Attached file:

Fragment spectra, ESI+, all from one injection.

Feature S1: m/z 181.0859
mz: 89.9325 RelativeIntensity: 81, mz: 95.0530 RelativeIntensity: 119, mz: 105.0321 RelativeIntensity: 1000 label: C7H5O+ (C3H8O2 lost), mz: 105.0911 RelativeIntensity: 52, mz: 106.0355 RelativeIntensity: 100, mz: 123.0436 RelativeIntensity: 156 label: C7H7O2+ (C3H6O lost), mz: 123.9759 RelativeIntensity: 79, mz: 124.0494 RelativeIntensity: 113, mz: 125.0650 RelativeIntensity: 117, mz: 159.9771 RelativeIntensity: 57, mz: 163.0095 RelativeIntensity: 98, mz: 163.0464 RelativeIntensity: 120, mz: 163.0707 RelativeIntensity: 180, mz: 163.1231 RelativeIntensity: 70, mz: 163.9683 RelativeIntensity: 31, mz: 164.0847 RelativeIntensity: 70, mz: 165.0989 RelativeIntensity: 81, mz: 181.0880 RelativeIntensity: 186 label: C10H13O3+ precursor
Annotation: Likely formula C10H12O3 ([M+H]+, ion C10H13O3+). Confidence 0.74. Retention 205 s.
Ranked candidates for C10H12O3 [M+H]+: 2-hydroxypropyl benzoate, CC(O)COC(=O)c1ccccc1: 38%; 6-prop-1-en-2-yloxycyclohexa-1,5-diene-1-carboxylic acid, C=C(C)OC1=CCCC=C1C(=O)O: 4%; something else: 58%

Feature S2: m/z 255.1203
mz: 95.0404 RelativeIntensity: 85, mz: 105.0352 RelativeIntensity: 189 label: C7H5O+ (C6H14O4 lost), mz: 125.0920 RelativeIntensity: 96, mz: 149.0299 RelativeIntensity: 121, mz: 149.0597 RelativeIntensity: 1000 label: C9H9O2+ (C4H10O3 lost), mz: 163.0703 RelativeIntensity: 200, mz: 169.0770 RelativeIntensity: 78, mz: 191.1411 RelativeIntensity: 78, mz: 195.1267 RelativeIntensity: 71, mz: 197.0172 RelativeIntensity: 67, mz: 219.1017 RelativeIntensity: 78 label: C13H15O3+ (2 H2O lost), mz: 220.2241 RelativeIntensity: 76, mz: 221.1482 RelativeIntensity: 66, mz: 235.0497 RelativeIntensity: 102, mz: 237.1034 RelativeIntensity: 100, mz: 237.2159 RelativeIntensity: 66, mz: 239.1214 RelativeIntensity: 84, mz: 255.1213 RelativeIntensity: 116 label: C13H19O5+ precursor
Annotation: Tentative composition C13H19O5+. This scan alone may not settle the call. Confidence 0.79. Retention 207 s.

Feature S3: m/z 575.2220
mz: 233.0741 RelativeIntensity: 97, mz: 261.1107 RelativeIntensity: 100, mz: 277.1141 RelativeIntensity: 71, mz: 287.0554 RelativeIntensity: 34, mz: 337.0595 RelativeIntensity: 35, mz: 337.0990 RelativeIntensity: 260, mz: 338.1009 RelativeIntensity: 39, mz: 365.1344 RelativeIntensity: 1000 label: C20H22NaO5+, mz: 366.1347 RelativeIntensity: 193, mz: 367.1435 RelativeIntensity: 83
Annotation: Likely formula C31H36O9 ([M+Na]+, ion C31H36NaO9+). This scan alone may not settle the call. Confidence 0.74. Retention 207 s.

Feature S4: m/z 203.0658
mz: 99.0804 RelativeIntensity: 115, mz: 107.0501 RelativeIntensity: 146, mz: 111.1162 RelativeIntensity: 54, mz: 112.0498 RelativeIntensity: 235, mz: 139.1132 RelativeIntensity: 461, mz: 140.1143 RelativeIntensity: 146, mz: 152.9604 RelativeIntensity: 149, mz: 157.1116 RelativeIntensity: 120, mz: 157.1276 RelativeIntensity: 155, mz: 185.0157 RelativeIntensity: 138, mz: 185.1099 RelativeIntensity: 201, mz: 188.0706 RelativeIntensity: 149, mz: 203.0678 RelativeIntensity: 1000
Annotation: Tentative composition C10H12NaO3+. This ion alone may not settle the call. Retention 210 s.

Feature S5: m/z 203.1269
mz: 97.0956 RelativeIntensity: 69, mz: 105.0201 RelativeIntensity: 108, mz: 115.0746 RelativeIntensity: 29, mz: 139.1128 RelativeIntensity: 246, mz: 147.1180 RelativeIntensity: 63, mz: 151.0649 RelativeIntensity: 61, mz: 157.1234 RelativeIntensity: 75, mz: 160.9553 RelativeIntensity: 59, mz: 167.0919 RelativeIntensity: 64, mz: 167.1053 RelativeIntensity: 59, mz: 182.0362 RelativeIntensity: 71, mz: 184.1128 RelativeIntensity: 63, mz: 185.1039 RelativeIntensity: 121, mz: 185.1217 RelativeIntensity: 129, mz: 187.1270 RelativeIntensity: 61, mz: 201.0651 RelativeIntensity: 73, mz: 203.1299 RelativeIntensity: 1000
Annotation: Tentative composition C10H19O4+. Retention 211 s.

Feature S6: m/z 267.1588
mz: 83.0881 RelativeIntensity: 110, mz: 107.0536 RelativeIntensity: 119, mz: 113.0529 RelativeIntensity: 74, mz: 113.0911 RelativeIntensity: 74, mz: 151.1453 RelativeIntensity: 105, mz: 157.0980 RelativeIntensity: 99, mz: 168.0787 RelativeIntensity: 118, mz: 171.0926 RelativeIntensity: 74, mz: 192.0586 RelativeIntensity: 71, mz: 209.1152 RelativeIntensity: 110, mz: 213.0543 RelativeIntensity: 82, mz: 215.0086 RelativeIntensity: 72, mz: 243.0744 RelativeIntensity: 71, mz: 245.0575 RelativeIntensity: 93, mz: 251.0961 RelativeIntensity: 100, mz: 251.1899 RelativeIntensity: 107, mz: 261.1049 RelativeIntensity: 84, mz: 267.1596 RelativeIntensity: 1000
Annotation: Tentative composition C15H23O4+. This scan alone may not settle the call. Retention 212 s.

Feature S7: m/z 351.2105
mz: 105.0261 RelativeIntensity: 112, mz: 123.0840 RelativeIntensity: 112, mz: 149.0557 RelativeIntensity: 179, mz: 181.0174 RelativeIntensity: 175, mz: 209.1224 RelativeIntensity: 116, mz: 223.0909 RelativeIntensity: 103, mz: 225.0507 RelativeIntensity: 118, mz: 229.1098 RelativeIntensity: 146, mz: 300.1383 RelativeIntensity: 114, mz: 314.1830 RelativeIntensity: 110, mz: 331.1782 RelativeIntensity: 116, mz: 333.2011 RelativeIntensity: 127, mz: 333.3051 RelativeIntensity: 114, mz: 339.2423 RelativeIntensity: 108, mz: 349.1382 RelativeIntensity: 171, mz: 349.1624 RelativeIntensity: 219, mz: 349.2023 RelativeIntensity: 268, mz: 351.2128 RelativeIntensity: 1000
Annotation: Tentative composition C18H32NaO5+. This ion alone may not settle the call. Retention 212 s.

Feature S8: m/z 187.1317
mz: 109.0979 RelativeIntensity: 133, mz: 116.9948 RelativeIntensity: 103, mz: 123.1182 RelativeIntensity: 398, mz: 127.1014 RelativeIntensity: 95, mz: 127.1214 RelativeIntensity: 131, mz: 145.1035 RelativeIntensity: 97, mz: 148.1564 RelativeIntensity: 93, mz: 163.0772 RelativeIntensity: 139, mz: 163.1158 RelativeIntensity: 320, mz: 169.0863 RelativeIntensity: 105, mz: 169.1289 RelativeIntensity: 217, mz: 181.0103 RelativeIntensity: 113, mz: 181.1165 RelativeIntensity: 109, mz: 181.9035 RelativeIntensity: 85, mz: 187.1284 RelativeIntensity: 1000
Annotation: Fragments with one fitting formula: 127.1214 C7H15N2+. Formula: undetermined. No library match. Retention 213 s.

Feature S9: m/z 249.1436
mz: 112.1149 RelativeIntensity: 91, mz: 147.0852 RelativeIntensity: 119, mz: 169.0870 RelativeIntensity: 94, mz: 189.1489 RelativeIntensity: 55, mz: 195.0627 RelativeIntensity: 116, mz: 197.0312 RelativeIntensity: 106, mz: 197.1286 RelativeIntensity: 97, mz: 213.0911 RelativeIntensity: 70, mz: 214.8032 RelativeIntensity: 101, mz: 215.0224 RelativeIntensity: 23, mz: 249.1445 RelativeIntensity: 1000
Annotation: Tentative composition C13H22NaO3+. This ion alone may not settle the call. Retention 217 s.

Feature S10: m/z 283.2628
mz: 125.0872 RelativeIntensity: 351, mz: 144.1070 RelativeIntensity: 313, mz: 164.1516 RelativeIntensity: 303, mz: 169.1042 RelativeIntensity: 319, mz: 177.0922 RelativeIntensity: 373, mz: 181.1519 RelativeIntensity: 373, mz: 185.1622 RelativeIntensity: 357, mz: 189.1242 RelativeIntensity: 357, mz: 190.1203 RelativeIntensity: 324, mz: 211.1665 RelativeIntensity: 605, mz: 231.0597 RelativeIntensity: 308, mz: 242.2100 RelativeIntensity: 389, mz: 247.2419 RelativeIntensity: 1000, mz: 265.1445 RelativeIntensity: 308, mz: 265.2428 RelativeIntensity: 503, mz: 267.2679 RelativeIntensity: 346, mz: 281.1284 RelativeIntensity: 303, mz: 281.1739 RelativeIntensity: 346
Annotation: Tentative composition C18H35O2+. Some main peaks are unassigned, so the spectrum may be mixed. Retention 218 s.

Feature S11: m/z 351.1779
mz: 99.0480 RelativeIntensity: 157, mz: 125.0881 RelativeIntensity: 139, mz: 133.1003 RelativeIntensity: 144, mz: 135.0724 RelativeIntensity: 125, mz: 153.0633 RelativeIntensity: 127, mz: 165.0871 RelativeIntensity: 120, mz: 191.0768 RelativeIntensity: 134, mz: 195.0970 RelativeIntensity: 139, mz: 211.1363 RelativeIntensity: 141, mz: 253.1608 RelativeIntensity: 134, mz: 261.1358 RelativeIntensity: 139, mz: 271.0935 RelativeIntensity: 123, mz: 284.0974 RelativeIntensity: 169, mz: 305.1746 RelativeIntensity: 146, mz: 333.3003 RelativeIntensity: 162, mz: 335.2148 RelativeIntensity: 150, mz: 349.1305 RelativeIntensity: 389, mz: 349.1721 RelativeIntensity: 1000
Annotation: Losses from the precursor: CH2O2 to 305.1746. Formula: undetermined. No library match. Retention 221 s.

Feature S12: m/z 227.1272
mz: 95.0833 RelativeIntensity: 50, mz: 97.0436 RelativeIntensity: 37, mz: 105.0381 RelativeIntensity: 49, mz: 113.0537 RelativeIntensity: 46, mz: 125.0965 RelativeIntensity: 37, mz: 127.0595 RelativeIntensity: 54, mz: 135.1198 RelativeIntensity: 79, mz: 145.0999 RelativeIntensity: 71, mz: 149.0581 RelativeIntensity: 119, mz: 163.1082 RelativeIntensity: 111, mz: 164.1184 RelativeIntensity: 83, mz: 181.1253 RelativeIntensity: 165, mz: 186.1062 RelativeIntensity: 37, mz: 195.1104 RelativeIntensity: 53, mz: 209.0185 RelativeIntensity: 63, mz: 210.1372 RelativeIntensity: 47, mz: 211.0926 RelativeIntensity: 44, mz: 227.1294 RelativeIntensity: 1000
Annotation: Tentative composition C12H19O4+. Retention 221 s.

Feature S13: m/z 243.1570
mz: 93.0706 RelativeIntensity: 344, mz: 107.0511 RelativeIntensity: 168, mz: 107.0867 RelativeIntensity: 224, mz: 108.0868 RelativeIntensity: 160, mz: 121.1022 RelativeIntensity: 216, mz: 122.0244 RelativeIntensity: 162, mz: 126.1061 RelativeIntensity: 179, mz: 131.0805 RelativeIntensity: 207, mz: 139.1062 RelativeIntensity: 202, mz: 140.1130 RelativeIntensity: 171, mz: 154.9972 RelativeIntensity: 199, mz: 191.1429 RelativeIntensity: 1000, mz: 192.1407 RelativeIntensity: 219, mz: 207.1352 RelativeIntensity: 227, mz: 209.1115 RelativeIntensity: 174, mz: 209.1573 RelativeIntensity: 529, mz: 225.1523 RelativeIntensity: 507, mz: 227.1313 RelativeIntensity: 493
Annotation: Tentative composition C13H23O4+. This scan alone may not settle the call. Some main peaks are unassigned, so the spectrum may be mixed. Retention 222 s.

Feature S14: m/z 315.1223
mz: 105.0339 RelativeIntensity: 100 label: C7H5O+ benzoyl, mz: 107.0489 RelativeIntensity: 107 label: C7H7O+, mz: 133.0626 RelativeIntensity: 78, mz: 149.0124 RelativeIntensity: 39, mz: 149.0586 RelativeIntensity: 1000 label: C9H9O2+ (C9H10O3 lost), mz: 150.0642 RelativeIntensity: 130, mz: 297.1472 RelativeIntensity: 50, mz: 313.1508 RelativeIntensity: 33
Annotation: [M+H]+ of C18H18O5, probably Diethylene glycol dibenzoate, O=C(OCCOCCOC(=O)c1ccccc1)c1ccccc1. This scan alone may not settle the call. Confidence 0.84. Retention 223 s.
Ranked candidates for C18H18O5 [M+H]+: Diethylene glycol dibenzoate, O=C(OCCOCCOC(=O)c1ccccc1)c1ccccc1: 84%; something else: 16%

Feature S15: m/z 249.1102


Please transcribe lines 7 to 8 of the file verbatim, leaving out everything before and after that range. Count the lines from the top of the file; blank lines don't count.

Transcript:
mz: 95.0404 RelativeIntensity: 85, mz: 105.0352 RelativeIntensity: 189 label: C7H5O+ (C6H14O4 lost), mz: 125.0920 RelativeIntensity: 96, mz: 149.0299 RelativeIntensity: 121, mz: 149.0597 RelativeIntensity: 1000 label: C9H9O2+ (C4H10O3 lost), mz: 163.0703 RelativeIntensity: 200, mz: 169.0770 RelativeIntensity: 78, mz: 191.1411 RelativeIntensity: 78, mz: 195.1267 RelativeIntensity: 71, mz: 197.0172 RelativeIntensity: 67, mz: 219.1017 RelativeIntensity: 78 label: C13H15O3+ (2 H2O lost), mz: 220.2241 RelativeIntensity: 76, mz: 221.1482 RelativeIntensity: 66, mz: 235.0497 RelativeIntensity: 102, mz: 237.1034 RelativeIntensity: 100, mz: 237.2159 RelativeIntensity: 66, mz: 239.1214 RelativeIntensity: 84, mz: 255.1213 RelativeIntensity: 116 label: C13H19O5+ precursor
Annotation: Tentative composition C13H19O5+. This scan alone may not settle the call. Confidence 0.79. Retention 207 s.